The flatter the block the cheaper it will be for you to build on, though Sydney is teeming with sloping blocks that present more of a challenge.
A steep block can make for a spectacular architectural masterpiece, often with stunning views. The result can be pretty impressive, but be warned that it can add many thousands of dollars to your build.
Clever design can utilise the slope effectively and also give you an increased footprint, so there are certainly advantages, but they come at a cost.
The biggest cost in this scenario is likely to be excavation and the associated necessity of retaining walls.
On the subject of excavation, you will need to get a soil test on the block you are looking to buy. This is not expensive and could save you thousands of dollars if it shows anything in the ground that could be a cause for concern. Large rocks on the site can add significantly to the cost of excavations, and amazingly, you could find yourselves with ‘problem soil’, which can affect the foundations and materials you need to use in the build.
We all, generally do our home and block viewings in the daylight, but it’s a really good idea to visit at different times of the day to assess how the sun travels across the property – and more importantly at night.
How good is the street lighting? What about the position of streetlamps? Light pollution may or may not be an issue for you, but it’s best to avoid unwelcome surprises, once the house is complete.
Consider, also the effect of car headlights if your block is facing a T junction, or positioned on a bend, which can be immensely irritating.
Understanding how your building block looks in the dark, will also help you with the planning of your garden lighting scheme.
What’s going on?
If you’re purchasing a block on a significant sized subdivision, be sure to check out what future plans the developer might have for facilities other than housing.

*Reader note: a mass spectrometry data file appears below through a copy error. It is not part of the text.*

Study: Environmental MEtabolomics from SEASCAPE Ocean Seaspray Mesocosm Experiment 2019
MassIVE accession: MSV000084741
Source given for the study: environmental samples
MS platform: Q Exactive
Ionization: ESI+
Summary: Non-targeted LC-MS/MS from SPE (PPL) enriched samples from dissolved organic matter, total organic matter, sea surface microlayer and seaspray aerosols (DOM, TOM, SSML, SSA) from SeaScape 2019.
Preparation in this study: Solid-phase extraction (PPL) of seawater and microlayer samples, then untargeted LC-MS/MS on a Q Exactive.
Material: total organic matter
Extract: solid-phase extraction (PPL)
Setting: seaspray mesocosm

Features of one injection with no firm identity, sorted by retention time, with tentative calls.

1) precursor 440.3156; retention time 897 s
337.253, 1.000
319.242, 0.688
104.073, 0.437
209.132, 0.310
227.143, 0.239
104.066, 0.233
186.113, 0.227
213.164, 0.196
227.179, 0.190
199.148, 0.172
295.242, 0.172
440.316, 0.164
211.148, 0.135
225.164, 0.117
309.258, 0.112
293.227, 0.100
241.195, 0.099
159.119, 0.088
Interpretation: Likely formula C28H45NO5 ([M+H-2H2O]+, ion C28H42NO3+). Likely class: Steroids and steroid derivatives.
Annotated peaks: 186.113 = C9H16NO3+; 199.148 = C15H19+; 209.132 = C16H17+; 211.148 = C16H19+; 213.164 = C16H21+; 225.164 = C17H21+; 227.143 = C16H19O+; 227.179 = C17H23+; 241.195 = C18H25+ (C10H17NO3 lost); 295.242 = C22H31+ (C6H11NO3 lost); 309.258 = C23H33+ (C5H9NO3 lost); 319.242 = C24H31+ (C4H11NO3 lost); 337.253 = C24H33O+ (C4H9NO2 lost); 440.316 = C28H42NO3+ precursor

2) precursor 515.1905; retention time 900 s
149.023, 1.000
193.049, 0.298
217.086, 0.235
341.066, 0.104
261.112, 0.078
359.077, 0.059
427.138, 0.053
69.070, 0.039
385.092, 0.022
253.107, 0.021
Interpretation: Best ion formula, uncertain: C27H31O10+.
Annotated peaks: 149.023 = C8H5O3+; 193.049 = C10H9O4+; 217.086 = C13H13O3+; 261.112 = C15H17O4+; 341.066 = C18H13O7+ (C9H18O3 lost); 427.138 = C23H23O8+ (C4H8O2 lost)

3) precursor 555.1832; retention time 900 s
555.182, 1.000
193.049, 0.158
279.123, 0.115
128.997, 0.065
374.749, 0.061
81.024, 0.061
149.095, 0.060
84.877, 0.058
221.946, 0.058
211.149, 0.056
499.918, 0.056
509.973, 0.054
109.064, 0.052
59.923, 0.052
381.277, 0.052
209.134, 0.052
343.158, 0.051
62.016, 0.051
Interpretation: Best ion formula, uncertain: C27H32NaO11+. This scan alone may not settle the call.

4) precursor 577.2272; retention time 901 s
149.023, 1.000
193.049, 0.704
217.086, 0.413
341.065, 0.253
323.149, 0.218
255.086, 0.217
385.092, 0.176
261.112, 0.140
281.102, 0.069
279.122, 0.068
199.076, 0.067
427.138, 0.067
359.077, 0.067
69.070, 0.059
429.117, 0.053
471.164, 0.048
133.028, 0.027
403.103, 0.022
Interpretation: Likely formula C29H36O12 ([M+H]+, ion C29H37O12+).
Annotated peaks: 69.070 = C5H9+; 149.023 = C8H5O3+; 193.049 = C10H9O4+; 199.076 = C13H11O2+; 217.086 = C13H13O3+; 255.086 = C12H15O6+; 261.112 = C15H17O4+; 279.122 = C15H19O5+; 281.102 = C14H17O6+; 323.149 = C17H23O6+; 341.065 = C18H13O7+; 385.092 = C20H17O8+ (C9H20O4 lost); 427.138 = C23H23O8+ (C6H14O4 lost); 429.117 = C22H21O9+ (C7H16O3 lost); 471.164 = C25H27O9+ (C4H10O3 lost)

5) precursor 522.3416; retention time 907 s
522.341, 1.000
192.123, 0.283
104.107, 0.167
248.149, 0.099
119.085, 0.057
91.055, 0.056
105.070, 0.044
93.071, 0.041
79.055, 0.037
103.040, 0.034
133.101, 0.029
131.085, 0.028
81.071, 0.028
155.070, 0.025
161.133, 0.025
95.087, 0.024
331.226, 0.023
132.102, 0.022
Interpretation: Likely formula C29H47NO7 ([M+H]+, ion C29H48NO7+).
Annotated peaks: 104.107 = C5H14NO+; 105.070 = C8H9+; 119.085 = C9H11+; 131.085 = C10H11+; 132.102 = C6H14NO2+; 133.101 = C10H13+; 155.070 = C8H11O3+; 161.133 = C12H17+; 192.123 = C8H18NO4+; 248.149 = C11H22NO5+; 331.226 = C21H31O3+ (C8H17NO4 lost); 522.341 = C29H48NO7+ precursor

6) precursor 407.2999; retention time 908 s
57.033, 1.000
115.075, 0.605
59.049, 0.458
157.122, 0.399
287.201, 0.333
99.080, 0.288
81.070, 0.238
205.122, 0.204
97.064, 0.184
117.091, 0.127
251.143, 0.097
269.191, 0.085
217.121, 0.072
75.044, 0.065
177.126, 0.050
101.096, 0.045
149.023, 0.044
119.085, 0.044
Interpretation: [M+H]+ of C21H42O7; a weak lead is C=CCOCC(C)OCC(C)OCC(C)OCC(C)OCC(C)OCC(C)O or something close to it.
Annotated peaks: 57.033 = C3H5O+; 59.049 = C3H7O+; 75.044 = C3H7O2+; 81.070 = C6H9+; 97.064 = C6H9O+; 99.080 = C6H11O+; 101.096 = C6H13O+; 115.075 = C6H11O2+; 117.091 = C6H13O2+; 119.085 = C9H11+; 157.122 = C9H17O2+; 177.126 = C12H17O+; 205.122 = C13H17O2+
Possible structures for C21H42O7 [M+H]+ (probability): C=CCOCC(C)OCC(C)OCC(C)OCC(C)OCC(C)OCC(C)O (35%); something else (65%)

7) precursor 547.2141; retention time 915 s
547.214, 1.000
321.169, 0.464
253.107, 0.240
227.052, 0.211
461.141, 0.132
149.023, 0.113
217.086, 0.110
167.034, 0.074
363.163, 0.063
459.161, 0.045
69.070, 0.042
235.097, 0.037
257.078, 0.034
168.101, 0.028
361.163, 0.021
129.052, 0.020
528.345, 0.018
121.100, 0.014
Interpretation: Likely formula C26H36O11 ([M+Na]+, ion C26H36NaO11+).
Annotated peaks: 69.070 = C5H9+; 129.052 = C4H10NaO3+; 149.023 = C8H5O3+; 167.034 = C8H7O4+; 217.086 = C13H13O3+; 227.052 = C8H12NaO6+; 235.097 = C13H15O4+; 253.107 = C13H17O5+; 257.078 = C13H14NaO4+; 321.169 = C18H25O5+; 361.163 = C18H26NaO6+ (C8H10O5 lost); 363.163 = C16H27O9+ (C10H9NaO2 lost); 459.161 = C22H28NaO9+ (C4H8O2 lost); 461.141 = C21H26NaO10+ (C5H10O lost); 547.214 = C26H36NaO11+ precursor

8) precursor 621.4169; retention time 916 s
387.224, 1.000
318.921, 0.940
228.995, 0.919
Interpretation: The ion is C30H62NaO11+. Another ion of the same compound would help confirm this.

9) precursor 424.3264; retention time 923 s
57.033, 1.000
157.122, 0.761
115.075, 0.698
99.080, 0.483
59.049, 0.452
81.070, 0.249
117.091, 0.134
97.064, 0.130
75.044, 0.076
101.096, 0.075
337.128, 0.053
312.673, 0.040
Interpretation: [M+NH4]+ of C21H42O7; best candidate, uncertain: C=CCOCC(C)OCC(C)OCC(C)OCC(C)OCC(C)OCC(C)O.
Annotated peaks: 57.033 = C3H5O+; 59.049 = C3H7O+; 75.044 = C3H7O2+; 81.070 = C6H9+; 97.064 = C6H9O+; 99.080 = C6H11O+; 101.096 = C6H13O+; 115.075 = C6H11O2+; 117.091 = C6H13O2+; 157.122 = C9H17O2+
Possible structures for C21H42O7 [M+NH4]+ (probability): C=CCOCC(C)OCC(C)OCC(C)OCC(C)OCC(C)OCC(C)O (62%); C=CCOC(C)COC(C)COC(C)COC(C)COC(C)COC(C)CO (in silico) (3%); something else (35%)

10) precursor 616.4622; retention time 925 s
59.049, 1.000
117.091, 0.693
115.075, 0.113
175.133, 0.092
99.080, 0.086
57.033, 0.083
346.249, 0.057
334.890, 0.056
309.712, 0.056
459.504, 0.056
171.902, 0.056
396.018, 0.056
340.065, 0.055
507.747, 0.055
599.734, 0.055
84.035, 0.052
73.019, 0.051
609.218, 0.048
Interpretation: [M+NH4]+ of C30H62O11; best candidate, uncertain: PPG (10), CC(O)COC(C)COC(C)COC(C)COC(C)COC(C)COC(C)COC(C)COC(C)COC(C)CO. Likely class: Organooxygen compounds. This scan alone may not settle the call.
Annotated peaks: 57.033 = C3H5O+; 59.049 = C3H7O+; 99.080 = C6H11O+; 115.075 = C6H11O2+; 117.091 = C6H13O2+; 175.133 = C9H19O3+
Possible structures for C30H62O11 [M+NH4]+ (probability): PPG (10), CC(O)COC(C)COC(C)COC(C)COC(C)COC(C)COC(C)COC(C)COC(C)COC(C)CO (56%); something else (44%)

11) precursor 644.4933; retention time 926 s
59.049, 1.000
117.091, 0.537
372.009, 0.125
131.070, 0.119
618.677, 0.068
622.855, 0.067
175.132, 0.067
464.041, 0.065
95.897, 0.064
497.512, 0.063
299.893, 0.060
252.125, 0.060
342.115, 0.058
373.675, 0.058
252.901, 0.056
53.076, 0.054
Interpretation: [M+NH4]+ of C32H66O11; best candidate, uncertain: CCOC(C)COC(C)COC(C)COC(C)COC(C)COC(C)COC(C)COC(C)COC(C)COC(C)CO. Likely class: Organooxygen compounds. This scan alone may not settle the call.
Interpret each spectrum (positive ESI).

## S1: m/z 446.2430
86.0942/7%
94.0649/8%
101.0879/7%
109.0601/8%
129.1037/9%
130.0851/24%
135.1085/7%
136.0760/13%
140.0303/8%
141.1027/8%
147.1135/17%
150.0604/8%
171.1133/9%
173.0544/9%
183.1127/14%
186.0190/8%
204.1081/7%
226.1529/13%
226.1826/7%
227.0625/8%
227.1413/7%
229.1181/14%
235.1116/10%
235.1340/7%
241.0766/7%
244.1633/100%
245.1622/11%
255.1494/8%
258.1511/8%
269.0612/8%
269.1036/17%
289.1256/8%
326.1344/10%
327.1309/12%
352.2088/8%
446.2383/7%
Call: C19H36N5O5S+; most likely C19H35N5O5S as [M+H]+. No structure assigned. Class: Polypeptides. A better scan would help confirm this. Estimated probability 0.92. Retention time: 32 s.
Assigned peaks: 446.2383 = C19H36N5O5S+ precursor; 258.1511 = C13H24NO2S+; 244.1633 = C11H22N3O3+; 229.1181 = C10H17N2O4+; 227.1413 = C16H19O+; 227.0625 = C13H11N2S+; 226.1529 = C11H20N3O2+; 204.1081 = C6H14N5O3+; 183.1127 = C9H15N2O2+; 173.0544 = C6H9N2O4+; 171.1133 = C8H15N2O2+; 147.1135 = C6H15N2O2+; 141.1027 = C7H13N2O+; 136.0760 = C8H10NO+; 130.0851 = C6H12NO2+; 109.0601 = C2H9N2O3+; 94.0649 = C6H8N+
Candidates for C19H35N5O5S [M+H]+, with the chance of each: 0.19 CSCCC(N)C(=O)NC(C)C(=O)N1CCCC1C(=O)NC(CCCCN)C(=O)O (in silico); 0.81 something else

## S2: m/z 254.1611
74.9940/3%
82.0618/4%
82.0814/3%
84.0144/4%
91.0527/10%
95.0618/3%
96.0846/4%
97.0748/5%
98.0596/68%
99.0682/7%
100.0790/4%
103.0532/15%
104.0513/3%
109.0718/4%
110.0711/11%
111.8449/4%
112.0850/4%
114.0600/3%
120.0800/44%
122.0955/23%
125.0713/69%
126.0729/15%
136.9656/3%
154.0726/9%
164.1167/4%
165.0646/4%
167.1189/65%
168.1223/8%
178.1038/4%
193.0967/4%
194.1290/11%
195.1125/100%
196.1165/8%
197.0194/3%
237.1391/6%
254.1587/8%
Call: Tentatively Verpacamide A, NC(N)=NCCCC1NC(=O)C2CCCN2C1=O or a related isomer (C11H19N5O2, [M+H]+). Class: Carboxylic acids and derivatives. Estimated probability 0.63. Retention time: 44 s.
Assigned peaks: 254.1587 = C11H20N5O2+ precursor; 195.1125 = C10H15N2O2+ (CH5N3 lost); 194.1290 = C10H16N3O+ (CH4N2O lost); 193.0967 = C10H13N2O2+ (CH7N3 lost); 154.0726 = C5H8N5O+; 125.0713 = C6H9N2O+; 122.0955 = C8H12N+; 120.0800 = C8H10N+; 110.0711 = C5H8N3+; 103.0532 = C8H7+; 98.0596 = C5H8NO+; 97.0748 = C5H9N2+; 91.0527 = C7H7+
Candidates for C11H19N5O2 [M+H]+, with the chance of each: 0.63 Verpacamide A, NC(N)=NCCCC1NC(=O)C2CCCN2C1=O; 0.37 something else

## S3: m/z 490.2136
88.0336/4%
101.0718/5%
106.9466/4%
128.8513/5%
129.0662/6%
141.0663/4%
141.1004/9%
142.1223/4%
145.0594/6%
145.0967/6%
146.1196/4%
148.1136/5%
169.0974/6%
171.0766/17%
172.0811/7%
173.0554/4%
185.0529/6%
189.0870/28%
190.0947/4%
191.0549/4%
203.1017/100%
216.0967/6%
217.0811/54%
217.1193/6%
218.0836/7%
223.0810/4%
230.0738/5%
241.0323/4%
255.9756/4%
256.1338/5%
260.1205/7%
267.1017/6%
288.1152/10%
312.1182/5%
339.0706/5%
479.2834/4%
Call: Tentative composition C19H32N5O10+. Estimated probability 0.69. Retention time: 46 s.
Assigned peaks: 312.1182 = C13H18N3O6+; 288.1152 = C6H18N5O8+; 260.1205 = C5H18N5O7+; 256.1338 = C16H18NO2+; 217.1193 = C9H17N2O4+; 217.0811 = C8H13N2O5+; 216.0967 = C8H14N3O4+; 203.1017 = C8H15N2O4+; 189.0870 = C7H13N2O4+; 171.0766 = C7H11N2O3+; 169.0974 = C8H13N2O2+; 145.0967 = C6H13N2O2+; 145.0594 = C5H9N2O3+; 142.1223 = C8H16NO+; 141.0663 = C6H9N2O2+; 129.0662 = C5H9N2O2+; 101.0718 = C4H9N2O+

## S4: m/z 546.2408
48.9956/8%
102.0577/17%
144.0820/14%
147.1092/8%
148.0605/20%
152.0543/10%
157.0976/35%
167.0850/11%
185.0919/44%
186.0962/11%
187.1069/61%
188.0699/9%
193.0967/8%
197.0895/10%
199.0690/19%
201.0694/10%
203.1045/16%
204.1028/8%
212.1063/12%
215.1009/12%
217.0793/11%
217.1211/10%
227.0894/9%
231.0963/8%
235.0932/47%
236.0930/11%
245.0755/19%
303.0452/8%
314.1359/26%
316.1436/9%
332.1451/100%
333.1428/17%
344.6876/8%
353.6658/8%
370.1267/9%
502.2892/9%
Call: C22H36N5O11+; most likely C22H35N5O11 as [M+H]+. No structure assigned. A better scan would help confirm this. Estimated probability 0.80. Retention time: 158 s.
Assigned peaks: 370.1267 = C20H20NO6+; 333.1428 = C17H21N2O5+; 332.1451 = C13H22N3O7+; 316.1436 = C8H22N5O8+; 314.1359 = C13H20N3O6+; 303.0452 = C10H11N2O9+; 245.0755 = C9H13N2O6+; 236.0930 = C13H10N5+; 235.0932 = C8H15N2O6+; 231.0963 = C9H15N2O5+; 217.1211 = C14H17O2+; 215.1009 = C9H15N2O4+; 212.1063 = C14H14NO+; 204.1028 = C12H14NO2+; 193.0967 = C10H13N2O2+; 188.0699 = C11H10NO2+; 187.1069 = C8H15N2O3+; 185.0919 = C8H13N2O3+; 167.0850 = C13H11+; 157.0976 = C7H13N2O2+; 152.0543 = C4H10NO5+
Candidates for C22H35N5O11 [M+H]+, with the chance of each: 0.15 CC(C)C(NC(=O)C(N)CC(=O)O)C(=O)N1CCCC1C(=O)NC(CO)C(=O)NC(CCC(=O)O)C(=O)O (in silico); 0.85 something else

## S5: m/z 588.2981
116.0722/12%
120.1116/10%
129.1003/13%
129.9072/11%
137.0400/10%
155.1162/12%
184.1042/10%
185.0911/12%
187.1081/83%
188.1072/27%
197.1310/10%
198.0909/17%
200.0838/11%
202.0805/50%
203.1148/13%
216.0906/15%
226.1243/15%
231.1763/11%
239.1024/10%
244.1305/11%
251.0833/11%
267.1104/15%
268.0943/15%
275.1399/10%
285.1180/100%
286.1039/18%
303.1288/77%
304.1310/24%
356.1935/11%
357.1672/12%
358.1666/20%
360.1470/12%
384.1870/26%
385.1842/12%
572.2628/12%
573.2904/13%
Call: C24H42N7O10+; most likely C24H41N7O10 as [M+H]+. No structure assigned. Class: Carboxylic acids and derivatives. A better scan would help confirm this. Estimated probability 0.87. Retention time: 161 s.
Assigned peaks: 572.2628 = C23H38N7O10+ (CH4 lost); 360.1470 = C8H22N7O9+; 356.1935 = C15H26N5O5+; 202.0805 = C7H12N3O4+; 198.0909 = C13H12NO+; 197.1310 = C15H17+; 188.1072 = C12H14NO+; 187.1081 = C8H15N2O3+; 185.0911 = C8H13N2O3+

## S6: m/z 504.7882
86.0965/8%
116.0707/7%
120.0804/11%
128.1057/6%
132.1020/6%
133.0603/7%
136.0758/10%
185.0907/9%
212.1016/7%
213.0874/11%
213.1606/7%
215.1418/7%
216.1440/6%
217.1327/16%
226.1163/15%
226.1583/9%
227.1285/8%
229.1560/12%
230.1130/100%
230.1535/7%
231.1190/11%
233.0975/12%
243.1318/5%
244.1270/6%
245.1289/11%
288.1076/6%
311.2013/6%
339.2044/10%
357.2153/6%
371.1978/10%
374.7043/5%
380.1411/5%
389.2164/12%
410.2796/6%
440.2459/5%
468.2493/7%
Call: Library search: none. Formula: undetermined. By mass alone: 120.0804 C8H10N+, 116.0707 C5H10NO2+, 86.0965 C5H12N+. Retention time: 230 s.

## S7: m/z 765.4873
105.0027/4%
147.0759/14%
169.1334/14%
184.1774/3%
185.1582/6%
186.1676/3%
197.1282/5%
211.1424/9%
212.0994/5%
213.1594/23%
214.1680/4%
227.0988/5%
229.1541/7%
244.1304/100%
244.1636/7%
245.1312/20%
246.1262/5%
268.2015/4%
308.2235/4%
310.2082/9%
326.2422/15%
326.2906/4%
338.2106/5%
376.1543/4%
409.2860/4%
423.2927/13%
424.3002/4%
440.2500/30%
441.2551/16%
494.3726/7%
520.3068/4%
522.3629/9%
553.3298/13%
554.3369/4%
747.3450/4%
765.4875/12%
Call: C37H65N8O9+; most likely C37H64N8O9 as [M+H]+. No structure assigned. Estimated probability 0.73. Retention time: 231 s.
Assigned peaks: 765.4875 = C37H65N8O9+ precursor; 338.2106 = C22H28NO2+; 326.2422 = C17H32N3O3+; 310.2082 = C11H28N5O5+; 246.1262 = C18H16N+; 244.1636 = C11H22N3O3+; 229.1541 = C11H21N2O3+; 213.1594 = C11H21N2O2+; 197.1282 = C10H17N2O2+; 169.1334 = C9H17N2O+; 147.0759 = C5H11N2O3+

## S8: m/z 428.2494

If your desired block is in a built-up area and you’ve noticed some large homes or small commercial buildings are starting to be replaced by new apartment blocks, this could be due to the area being re-zoned for development, which could start to feel overpopulated in the not too distant future.
You may find some building blocks come with quite restrictive covenants. While these are in place in the main to ensure good quality building, some guidelines can be pretty onerous and again, add cost to your build.
Check to see if there are any easements on the block you are looking to buy.
An easement is a section of land registered on your property title, which gives someone the right to use your land for access – a shared driveway, for example – or access to the waterfront. Easements are not necessarily a problem, but they can have an impact on the design of your home and could in-turn affect the build cost.
A good property lawyer will be able to perform all the appropriate searches for your block and point out any contractual peculiarities before you commit to a purchase.
If your passion is for a small acreage site, you may need to check your building block is connected to all the services you’re going to need. If not, first make sure services such as sewerage, gas and water are available at all in the area, and research what alternatives are open to you if you needed.
If services are available in the area, it could still be an expensive exercise to bring them into your property.
Follow your heart…
So, assuming we haven’t put you off completely, we hope you’ll feel a little more informed and confident you know what to look out for.
In the end, your heart will likely win when it comes to choosing your perfect block, but at least with some inside knowledge, this is one love affair you’ll be going into with your eyes wide open.